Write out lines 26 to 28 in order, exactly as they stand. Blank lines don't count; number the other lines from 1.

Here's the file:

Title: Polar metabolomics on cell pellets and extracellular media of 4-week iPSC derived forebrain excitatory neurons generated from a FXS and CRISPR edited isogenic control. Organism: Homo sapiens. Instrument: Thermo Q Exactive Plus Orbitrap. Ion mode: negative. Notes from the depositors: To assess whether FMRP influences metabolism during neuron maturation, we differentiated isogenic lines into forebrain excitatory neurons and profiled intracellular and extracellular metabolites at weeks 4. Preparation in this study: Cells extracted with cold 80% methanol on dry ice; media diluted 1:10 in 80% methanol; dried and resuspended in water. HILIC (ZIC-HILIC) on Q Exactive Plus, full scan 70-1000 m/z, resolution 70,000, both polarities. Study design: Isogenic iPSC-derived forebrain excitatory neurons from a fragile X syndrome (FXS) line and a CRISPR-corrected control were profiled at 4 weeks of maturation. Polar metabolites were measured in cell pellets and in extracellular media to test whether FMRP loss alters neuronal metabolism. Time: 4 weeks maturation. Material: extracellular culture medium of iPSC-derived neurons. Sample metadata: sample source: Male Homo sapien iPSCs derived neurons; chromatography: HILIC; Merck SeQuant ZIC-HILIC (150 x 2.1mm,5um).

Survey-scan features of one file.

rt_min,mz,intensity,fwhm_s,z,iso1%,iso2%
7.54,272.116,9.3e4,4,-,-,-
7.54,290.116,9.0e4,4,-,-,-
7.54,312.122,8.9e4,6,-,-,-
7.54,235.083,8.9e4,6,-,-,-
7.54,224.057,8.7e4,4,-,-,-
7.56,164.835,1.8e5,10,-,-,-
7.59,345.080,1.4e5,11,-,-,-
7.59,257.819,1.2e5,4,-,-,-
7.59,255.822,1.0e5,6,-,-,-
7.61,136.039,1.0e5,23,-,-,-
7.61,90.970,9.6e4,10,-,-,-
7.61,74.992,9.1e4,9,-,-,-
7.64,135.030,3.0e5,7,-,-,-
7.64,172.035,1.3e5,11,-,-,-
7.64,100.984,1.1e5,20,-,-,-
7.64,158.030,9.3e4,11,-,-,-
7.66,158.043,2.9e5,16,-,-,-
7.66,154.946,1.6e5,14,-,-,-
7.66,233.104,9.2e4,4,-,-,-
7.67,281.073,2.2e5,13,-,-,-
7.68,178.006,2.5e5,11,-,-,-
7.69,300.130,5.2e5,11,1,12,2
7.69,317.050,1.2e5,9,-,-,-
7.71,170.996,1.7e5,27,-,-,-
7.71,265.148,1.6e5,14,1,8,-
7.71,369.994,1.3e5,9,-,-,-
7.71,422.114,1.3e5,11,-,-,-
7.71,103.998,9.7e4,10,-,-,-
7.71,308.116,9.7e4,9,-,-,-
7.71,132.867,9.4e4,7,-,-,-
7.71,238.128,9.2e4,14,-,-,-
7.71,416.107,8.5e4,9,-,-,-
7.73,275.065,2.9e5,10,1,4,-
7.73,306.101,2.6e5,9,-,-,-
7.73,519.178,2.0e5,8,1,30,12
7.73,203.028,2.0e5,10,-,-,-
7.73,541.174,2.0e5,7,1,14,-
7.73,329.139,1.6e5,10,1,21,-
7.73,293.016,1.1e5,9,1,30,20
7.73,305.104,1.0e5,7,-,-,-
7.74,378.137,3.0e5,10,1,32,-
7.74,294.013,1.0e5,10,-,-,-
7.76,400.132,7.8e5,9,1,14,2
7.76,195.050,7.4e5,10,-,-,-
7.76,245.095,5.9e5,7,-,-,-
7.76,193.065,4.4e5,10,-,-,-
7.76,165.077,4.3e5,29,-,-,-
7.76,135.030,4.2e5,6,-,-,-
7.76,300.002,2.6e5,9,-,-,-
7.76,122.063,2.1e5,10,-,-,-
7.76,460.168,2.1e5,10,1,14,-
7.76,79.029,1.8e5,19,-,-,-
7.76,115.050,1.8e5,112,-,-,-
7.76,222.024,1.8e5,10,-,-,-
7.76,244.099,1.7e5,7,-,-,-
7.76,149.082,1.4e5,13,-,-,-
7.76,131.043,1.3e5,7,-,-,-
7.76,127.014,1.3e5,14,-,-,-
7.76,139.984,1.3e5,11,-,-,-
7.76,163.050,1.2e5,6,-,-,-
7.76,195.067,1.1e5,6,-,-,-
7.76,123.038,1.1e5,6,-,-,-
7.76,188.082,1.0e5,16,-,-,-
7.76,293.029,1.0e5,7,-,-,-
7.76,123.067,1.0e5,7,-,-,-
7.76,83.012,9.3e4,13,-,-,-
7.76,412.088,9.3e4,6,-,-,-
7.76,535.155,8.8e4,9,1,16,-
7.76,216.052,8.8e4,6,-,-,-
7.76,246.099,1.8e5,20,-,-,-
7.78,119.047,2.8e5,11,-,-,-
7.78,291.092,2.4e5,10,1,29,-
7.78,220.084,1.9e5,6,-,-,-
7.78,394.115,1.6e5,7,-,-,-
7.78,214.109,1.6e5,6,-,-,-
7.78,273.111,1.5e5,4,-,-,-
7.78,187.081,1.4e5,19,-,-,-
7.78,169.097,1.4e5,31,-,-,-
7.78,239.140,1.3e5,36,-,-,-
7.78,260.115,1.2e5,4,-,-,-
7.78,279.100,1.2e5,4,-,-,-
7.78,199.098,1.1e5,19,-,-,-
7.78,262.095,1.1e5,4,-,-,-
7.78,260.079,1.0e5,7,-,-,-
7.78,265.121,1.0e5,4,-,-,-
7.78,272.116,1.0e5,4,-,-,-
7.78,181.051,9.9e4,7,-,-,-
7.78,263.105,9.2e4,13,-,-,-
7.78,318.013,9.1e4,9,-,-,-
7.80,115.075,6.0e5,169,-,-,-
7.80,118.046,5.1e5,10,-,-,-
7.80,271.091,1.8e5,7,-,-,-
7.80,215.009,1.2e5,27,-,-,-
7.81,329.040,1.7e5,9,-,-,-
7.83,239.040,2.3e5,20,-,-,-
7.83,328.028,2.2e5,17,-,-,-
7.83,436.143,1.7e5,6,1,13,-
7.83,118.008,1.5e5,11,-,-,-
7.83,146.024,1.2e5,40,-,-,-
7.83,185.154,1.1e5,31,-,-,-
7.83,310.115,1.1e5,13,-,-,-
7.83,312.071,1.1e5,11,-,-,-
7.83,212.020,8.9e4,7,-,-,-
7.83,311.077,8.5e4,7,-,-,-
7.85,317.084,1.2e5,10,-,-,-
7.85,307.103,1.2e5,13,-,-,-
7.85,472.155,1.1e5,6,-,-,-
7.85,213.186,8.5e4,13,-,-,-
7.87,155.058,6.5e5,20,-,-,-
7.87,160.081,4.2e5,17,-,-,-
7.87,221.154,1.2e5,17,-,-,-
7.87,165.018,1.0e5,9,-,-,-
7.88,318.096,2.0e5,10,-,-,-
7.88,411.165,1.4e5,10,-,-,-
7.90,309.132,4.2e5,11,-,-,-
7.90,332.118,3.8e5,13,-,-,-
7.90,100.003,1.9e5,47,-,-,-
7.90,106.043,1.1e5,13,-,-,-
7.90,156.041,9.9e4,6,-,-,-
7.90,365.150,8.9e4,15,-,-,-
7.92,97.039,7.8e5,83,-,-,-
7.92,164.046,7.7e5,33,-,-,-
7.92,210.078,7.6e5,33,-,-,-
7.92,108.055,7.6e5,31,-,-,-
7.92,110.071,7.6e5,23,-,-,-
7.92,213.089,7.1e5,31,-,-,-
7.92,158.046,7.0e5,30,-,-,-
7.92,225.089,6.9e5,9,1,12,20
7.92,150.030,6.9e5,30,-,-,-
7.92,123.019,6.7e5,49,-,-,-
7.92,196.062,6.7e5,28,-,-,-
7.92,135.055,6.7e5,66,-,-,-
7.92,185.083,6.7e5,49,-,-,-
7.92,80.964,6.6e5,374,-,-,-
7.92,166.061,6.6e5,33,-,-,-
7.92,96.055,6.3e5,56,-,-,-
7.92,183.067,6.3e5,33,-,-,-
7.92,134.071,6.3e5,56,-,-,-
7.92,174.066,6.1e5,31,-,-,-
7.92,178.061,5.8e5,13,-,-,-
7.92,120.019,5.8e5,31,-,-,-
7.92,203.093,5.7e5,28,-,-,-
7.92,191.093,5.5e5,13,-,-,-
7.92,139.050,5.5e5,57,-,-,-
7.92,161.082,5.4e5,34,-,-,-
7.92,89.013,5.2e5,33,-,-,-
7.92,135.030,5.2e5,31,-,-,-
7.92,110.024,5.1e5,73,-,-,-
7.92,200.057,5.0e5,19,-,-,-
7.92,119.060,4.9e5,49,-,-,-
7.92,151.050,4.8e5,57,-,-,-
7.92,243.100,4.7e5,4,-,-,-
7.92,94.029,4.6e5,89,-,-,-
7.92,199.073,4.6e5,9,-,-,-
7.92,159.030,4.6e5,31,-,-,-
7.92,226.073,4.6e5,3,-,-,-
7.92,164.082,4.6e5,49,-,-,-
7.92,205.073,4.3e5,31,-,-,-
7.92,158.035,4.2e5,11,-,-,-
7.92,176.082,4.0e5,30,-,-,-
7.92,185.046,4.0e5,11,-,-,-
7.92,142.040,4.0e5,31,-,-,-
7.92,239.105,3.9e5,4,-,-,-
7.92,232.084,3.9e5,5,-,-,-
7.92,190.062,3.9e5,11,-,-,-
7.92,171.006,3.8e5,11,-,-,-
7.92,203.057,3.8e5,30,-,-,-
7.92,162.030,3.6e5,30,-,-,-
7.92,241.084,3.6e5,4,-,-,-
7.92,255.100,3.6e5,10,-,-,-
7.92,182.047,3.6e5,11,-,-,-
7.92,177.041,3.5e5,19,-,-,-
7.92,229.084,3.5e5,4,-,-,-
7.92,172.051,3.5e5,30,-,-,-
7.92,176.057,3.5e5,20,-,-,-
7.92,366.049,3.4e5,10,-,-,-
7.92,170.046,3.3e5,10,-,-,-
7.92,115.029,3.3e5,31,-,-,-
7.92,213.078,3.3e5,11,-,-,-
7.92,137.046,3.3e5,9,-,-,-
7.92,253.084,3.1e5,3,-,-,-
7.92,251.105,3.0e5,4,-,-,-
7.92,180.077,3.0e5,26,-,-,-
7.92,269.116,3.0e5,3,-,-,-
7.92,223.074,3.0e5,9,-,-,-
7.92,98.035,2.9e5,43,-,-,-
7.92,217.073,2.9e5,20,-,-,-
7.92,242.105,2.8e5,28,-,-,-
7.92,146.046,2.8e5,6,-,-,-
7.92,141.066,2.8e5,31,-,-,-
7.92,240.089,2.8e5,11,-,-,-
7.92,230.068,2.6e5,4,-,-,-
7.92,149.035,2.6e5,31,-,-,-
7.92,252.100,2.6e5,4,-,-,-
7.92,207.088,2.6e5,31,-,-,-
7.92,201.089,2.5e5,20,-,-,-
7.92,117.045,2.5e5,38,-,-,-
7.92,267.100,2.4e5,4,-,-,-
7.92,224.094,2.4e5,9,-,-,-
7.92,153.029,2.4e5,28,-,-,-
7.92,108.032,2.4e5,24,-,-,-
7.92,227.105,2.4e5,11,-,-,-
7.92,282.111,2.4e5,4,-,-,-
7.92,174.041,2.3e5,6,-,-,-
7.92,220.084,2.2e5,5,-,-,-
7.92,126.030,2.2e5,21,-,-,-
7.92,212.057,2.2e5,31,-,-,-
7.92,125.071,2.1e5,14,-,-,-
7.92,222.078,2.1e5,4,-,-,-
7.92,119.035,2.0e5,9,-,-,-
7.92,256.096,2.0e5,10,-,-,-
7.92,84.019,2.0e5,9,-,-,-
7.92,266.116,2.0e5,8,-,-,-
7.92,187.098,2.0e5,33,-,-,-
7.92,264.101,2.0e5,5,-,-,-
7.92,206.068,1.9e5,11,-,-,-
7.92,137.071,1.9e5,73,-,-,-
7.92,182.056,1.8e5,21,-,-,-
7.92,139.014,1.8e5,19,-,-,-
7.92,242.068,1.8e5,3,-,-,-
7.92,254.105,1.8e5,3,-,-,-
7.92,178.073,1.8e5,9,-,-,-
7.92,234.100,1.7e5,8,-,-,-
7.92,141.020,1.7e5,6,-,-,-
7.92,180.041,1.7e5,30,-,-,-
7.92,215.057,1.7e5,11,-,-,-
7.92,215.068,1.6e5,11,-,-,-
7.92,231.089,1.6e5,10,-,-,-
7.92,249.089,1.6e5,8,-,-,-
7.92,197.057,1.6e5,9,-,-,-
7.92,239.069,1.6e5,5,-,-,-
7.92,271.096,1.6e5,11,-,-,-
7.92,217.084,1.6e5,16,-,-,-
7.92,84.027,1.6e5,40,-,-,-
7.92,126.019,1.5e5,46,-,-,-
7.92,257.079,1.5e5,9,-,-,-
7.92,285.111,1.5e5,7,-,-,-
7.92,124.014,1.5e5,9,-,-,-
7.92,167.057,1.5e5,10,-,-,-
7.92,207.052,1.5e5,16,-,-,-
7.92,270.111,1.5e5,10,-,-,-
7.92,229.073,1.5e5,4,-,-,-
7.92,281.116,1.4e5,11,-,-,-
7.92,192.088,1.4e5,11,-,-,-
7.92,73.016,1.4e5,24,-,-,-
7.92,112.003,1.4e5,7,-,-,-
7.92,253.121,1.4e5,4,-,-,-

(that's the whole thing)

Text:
7.69,317.050,1.2e5,9,-,-,-
7.71,170.996,1.7e5,27,-,-,-
7.71,265.148,1.6e5,14,1,8,-